Claimant has presented the testimony of a former Niles police officer who conducted an investigation of the intersection after this collision. By sitting at the intersection' at the .same time of the day as when Mrs. Olenick died, the officer could observe the problems the sun caused on a person looking in the direction of the gates and lights. Claimant established that an almost identical accident occurred at the very same location approximately two years earlier. The Niles police officer noted that the suns effect on sight lines at the intersection was considerable at certain times of the day.

Claimants expert witness opined that the intersection was hazardous because it did not have an all red sequence during the time trains were approaching and crossing Howard. He further opined that the “No Left Turn” signs were inadequate. The evidence established that the “No Left Turn” signs became active when the train that struck Mrs. Olenicks car was 1,300 feet south of the crossing. For approximately 30 seconds, the train approached Howard and the “No Left Turn” signs were on. It is likely that Mrs. Olenick was approaching Howard from the opposite direction, noticed the green lights for southbound traffic, started to make her left turn and became blinded by the sun, preventing her from seeing the lights and gates.

Claimant’s theoiy of liability rests on the fact that it was solely the State’s responsibility to decide upon the sequencing of the lights at the intersection, including the times when trains were present. Claimant admits that this *91crossing itself is not under the States control and is not contending that there was any defect in the gates and lights. The evidence establishes that the intersection did become dangerous during a window on certain days when the sun was at a particular place at a particular time, and this fact contributed to Mrs. Olenick s plight. However, the Respondent had placed two signs on the south side of Howard. The information provided by the various signs was somewhat contradictory and one of the “No Left Turn” signs was probably not visible to her. For Mrs. Olenick, the sun would have been a factor as she looked toward the southeast which was to her left. However, the sign on the southwest comer would not have been effected by the sun phenomena. Do these problems constitute sufficient basis to hold the Respondent liable for the death of Mrs. Olenick? We think not for the following reasons.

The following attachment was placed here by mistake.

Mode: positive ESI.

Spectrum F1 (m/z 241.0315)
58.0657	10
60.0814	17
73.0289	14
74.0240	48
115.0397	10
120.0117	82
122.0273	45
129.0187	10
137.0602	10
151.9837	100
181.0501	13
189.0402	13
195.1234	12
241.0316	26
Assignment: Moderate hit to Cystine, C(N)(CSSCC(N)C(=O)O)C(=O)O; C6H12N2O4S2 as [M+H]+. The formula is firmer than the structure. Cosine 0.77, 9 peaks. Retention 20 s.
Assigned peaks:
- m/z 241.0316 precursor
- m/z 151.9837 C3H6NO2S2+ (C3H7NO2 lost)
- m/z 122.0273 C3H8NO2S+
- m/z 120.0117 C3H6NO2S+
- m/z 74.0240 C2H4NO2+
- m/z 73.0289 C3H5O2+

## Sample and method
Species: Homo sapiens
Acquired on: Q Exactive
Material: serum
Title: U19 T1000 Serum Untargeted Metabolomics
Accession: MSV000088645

Mrs. Olenicks death was caused by a convergence of factors which were apparent to no one until after her death. Even after the prior accident, the problems previously discussed had never been recognized by the State or any other authorities. Certainly one accident in an otherwise functional intersection does not create notice of a dangerous condition. The prior accident could have been attributable to a number of other factors which cause train collisions all over the State. There was no obvious answer to what caused that collision and, therefore, the State gained no insight into the problem with the sun. In order to hold the State responsible, the Claimant must prove either actual or constructive notice of a dangerous condition. (Alsobrook v. State (1995), 48 Ill. Ct. Cl. 205.) Neither has been proved in this case.

The State is not an insurer of the safety of users of its highways. (Cotnerv. State (1987), 40 Ill. Ct. Cl. 71.) In order for Claimant to prevail, she must prove that the *92State had actual or constructive notice of the dangerous condition. (Norman v. State (1982), 35 Ill. Ct. Cl. 693.) “The mere fact that defective condition existed if, in fact, it did exist, is not in and by itself sufficient to constitute an act of negligence on the part of the Respondent.” (Palmer v. Northern Illinois University (1964), 25 Ill. Ct. Cl. 1.) Claimant, in order to prevail, must also show that the alleged defect was the proximate cause of her decedents death. Stanley v. State (1986), 39 Ill. Ct. Cl. 107.

While we are sympathetic to Claimant, we cannot on this record find liability on the part of Respondent.

It is therefore ordered, adjudged and decreed that this claim be, and it is hereby, dismissed with prejudice.